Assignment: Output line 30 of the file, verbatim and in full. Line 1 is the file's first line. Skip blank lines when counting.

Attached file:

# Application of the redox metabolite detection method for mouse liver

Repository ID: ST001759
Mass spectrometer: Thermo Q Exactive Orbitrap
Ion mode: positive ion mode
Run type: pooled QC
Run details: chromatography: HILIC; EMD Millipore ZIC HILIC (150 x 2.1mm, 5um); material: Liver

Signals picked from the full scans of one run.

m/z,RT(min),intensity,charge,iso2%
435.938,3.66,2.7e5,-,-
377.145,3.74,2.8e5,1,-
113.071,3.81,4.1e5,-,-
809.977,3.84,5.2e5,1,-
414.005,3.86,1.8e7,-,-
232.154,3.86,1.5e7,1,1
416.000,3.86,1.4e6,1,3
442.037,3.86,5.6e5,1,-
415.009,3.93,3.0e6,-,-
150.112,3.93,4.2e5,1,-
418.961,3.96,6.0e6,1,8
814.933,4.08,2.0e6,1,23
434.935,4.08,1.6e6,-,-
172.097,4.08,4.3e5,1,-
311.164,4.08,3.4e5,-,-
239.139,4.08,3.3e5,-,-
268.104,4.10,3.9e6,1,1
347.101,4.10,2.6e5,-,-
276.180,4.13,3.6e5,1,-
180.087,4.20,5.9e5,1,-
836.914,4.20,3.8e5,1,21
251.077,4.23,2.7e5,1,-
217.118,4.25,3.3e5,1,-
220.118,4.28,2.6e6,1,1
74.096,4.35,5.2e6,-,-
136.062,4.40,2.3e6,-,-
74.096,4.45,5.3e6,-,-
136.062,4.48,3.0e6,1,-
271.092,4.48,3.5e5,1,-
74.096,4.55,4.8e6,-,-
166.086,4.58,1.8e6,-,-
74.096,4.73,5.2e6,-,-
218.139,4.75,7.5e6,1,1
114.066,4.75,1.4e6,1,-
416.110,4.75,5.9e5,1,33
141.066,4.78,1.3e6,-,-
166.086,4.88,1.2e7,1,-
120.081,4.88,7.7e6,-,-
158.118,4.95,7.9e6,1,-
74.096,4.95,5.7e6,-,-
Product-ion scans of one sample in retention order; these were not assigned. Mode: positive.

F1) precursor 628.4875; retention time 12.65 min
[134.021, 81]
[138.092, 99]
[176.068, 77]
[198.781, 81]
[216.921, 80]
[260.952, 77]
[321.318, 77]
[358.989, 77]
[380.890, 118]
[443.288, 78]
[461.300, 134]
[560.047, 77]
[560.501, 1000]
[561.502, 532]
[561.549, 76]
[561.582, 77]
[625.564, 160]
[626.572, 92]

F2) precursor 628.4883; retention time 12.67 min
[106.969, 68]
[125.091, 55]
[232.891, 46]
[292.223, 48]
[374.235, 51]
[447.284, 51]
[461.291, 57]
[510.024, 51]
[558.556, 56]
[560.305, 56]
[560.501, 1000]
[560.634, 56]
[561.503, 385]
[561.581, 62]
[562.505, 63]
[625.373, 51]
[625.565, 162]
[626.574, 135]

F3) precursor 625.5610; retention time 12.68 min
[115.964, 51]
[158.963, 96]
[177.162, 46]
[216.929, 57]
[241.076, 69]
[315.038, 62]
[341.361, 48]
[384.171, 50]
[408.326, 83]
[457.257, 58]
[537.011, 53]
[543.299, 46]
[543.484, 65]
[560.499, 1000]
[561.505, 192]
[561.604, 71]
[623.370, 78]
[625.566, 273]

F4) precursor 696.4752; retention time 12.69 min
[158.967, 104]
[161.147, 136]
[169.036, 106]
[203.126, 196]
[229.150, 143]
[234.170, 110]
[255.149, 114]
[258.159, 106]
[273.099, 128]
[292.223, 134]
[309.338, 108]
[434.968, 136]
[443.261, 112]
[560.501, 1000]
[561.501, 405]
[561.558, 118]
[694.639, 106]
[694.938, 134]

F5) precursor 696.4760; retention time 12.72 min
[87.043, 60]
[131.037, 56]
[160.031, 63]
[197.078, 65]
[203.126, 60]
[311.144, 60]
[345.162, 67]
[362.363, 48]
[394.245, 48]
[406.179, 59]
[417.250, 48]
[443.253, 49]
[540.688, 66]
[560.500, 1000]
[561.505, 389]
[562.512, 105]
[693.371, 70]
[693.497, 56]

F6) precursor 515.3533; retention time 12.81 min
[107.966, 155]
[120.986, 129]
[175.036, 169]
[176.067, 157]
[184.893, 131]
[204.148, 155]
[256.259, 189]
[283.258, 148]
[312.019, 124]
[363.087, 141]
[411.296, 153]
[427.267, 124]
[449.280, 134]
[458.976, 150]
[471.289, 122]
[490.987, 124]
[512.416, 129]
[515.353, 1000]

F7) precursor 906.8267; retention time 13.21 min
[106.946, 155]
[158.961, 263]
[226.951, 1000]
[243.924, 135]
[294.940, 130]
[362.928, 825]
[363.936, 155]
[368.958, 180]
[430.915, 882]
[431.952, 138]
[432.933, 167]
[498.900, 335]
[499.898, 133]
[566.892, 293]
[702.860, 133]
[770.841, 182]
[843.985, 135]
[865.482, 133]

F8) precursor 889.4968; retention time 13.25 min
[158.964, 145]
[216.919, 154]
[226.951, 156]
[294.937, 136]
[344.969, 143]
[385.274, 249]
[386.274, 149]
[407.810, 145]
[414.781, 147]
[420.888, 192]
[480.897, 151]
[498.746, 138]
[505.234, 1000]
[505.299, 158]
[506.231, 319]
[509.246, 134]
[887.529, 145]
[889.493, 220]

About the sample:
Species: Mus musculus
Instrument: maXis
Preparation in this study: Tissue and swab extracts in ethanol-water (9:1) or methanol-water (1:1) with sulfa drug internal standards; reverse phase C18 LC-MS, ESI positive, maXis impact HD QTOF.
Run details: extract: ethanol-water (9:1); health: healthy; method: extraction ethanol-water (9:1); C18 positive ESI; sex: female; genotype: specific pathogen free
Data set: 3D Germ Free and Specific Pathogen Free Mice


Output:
251.077,4.23,2.7e5,1,-